Image: Ubisoft

We’ve lost count of the amount of Assassin’s Creed games that are out there, but recent events suggest that the franchise may have only begun to reach its peak.

Ubisoft has announced that the latest entry, Assassin’s Creed Valhalla, has managed to sell more copies in its first week than any other Assassin’s Creed game, making it the biggest launch in series history. It also sold more PC units in the first week than any other Ubisoft game in that same time span.

“We are truly delighted by the enthusiastic response from players and want to thank the fans for their incredible support. Delivering this game amid a global pandemic was a true tour de force by our teams and it’s fantastic to see players enjoying the game so much,” said Julien Laferrière, producer on Assassin’s Creed Valhalla. “Launch is only the beginning and we have robust content plans for Assassin’s Creed Valhalla that will keep players immersed in their epic Viking saga for a long time to come.”

Assassin’s Creed Valhalla is available for Xbox Series X|S, Xbox One, PlayStation 5, PS4, PC, Stadia, and Amazon Luna. There’s been a bit of controversy over the lack of Achievements in the PC version, but Ubisoft is supposedly patching that in soon.

Original Press Release

Today, Ubisoft announced strong early sales for Assassin’s Creed Valhalla, one of the highest rated games this season. Building on favorable review scores and early player response, Assassin’s Creed Valhalla has sold through more units in its first week than any other Assassin’s Creed game sold during the same period. Assassin’s Creed Valhalla has also become the top-selling Ubisoft PC launch ever, driven by all-time record Ubisoft Store sales performance. With strong feedback from players on next-gen consoles, ACV is delivering on its promise to make the most of the new hardware.

Players are already well into their adventure in Assassin’s Creed Valhalla, covering more than 4 million kilometers, building their settlements (over 55 million buildings already unlocked since launch) and becoming fully immersed in the Norse and Saxon culture through the Orlog dice games (over 3.5 million games of Orlog have been won so far) or even enjoying the drinking and flyting contests (over 1.8 million players have won at least one drinking game since launch).

With development led by Ubisoft Montreal, Assassin’s Creed Valhalla offers players the captivating experience of playing as Eivor, a legendary Viking warrior, driven from Norway by endless wars and dwindling resources in ninth century AD. Players can relive the ruthless fighting style of Viking warriors with a revamped dual-wielding combat system and experience new gameplay features such as raids, assaults, and the settlement, as well as a revamped progression and gear upgrade system. Political alliances, combat decisions and dialogue choices can influence the world of Assassin’s Creed Valhalla, so players must choose wisely to protect their clan’s home and their future.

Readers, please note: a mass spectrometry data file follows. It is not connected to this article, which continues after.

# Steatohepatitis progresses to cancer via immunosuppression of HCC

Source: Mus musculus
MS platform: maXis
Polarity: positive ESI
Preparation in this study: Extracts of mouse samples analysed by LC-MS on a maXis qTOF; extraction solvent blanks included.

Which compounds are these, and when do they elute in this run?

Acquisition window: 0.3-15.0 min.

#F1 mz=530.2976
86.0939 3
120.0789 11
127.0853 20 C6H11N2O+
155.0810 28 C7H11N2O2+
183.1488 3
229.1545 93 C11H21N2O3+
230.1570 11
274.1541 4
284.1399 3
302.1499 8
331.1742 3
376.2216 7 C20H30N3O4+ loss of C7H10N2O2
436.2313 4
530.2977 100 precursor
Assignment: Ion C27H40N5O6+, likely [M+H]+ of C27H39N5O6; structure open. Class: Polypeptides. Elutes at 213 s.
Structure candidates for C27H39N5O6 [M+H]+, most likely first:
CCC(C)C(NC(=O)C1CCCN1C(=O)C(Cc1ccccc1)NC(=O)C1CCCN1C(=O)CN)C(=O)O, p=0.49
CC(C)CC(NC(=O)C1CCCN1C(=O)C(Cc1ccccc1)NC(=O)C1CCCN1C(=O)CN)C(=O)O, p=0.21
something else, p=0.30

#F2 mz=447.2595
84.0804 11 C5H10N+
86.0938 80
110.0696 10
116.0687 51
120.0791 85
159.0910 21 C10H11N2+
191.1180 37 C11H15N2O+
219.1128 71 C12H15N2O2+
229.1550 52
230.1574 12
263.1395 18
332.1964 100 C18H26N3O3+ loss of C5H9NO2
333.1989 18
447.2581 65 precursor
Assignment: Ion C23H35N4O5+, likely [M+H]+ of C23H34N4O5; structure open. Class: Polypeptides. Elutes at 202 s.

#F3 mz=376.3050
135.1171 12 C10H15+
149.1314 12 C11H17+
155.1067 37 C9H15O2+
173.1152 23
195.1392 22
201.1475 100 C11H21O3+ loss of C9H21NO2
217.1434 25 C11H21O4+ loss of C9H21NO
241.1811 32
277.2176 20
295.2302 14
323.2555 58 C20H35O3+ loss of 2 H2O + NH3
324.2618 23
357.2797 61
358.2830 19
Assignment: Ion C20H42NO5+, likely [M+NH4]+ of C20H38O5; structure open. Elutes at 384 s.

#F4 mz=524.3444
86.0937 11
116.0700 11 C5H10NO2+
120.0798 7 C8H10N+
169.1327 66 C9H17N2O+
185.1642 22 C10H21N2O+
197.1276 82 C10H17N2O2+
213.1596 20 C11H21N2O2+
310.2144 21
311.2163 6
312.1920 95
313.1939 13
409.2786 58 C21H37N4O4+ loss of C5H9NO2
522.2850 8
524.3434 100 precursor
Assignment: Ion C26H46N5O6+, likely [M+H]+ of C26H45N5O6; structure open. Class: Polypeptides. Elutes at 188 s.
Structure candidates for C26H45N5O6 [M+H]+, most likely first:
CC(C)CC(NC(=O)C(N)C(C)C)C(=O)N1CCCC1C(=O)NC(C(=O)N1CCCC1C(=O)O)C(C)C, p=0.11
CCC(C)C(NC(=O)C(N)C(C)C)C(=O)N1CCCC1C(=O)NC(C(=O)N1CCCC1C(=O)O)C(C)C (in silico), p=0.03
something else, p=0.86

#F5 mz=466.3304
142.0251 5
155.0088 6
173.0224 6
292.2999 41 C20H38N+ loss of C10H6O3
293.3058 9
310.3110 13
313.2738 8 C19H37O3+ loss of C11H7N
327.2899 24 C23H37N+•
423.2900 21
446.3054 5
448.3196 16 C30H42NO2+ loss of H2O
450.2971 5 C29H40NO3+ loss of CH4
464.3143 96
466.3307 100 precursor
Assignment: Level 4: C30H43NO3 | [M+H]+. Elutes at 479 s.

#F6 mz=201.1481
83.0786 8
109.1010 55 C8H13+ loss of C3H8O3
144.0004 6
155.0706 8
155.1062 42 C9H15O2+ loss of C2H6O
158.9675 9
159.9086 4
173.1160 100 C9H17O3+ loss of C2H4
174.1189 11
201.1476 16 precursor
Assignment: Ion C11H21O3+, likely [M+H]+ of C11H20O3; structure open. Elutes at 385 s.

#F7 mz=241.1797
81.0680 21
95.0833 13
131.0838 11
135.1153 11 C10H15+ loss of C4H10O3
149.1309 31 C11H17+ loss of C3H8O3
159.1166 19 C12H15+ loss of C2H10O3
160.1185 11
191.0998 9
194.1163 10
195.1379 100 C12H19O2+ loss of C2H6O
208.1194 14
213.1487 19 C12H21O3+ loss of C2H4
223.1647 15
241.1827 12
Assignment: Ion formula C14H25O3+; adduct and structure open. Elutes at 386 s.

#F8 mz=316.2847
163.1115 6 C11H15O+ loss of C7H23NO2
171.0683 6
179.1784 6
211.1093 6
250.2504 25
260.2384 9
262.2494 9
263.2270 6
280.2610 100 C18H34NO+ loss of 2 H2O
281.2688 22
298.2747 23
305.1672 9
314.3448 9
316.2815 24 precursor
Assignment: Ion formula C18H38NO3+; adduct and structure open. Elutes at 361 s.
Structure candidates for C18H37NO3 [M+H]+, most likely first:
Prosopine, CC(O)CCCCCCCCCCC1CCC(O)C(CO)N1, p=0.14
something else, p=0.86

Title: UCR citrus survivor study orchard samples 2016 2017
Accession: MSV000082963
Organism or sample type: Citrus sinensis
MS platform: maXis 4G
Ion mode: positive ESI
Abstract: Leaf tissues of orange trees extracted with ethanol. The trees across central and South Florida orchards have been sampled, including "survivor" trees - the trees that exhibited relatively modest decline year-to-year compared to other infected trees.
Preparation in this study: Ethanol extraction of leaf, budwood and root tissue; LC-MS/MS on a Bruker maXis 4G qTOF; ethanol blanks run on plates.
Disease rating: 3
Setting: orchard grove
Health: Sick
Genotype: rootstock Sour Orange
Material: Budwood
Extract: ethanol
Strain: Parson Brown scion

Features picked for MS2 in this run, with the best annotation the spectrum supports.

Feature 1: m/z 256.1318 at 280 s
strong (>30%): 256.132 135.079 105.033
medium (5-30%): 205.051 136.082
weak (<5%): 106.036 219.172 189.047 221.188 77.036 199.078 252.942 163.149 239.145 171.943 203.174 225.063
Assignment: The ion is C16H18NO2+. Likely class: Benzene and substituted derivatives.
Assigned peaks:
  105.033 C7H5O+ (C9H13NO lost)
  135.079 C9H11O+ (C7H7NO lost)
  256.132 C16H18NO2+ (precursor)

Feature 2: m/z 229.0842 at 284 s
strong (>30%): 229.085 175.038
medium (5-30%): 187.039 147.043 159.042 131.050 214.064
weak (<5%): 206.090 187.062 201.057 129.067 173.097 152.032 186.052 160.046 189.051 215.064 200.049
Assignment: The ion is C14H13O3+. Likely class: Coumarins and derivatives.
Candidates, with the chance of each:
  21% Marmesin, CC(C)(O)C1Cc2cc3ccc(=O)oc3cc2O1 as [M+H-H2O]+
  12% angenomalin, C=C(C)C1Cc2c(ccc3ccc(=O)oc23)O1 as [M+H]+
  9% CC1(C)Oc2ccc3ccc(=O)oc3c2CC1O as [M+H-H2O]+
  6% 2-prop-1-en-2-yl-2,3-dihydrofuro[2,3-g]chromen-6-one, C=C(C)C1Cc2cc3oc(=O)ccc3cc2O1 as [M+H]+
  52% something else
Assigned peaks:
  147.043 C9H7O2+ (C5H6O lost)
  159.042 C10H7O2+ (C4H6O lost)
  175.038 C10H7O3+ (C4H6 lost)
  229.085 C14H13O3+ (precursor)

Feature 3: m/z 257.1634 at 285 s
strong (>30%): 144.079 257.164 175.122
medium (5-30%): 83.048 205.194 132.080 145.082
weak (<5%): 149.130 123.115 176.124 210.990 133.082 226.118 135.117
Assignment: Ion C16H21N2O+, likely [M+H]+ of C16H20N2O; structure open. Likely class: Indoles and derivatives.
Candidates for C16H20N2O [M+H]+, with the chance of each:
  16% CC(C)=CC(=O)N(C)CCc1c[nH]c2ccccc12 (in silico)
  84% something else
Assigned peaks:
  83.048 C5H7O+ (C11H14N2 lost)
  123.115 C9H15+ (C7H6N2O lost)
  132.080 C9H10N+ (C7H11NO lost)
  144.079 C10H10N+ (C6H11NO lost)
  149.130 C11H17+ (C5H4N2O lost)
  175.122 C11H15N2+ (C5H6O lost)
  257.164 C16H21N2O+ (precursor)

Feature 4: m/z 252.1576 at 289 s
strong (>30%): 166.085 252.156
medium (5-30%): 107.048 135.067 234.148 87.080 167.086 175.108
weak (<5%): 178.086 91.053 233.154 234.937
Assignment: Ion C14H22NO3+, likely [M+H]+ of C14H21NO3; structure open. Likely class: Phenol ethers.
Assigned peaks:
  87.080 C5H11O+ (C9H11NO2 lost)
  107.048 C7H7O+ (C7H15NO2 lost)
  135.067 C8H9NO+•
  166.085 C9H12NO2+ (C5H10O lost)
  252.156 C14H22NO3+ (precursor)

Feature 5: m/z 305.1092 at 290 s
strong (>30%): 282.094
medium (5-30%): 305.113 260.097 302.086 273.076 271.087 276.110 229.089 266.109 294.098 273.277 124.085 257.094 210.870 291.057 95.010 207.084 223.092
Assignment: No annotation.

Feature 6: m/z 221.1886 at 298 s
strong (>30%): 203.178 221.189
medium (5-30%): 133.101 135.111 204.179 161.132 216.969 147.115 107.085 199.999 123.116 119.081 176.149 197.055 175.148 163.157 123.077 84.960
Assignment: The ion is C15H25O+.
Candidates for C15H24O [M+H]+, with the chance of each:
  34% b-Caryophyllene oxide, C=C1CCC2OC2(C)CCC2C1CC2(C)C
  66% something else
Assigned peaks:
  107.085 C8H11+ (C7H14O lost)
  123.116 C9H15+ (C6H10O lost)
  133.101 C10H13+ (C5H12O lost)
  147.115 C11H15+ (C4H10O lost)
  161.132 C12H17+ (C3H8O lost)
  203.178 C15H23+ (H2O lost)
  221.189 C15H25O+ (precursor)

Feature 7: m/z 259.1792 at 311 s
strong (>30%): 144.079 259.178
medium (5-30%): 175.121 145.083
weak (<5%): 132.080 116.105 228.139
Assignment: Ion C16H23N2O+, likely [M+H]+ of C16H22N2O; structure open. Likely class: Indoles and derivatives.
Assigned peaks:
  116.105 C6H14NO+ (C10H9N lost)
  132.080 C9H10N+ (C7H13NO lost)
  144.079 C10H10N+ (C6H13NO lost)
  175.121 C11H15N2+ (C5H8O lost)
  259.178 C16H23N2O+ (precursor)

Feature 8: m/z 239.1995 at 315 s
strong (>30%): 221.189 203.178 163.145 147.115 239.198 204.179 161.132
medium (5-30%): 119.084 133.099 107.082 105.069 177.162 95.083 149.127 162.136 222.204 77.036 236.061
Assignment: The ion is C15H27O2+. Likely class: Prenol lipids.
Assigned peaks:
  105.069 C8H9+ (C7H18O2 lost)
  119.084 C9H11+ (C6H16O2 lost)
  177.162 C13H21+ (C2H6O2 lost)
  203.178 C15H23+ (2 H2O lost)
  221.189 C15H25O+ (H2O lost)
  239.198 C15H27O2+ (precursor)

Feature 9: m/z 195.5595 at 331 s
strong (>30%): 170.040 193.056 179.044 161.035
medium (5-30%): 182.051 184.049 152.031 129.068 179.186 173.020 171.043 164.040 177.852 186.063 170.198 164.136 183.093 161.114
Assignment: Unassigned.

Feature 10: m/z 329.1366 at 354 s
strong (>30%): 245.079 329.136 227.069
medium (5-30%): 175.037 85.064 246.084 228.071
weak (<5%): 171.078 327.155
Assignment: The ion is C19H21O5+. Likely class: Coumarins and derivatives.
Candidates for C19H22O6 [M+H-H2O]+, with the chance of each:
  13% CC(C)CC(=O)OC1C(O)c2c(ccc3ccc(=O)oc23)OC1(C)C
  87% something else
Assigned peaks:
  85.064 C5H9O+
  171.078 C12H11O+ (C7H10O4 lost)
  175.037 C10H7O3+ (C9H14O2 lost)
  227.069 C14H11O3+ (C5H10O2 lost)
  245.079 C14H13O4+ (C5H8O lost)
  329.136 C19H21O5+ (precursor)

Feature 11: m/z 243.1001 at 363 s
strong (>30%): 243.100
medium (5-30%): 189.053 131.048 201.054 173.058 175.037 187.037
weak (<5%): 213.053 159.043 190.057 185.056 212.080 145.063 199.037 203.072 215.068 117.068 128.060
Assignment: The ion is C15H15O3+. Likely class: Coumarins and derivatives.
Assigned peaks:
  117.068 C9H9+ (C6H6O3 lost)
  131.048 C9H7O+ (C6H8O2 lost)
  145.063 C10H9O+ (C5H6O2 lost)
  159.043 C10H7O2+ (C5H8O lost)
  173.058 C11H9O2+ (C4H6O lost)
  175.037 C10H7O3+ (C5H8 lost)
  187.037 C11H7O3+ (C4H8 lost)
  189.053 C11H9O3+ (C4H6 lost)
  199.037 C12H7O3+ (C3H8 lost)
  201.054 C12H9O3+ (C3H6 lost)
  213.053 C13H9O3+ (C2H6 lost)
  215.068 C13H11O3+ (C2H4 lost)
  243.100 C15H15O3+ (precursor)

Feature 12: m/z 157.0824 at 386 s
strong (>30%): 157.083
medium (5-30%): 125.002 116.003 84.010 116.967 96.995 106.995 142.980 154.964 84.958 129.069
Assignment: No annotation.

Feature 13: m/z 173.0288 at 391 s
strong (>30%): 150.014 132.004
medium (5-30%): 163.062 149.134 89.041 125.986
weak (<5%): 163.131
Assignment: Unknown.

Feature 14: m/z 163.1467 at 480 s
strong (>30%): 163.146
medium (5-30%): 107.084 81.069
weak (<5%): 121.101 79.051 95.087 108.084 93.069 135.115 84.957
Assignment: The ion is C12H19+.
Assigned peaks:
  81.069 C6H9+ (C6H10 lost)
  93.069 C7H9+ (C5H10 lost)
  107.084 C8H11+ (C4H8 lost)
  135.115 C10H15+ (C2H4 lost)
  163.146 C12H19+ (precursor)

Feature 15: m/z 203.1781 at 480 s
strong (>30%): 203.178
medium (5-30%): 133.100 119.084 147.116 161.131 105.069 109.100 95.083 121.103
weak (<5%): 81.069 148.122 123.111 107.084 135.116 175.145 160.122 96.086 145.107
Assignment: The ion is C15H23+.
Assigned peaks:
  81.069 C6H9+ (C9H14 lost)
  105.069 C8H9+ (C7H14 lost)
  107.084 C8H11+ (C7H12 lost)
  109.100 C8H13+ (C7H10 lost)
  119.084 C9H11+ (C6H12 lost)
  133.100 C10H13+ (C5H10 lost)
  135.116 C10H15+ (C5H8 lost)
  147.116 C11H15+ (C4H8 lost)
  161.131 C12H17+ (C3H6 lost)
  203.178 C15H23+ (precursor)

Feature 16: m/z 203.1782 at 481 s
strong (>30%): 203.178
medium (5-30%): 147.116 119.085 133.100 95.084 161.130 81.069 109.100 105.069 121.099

Assassin’s Creed Valhalla is available on Xbox Series X|S, Xbox One consoles, PlayStation 5, PlayStation 4, the Epic Games Store and Ubisoft Store on Windows PC, as well as on Stadia, Amazon Luna and Ubisoft’s subscription service, Ubisoft+.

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6 Comments

  1. Yea and Assassins creed to us older gamers has always delivered on an interesting story and things to do that add to your character in the game. Plus being able to strengthen your base of operations is also nice. And I haven’t even gotten the game yet so I can add it to my christmas list for my wife.

  2. Watching videos it seems like the gameplay in this one is even more generic and repetitive, which is quite a feat even for Ubisoft. Seems like they took the criticisms of Odyssey and did the opposite of what they suggested.
    [QUOTE=”Brian_B, post: 23828, member: 96″]
    Shows how important those achievements are
    [/QUOTE]
    Launch sales happened before anybody knew there were no achievements.

  3. [QUOTE=”Armenius, post: 23859, member: 180″]
    Watching videos it seems like the gameplay in this one is even more generic and repetitive, which is quite a feat even for Ubisoft. Seems like they took the criticisms of Odyssey and did the opposite of what they suggested.

    Launch sales happened before anybody knew there were no achievements.
    [/QUOTE]

    This is a good point this could simply be pointing out that the effects of the current stay at home economy are having on creating a BOOM for gaming. People can buy new games without leaving their homes and play them. Entertainment expenditures are skyrocketing. It isn’t a direct pointer to the quality of the game more to the desperation of the consumer.

    It’s like cheering that you have the cleanest environment in decades this year. Yea because nobody is driving… do you not see the correlation?!

  4. Very good news. Developers making lots of money of good single player games means they’ll keep investing in them. It wasn’t that long ago that they’re was concern the entire genre was dead. As a long time, single player kinda guy, I’m glad to see there’s still a market.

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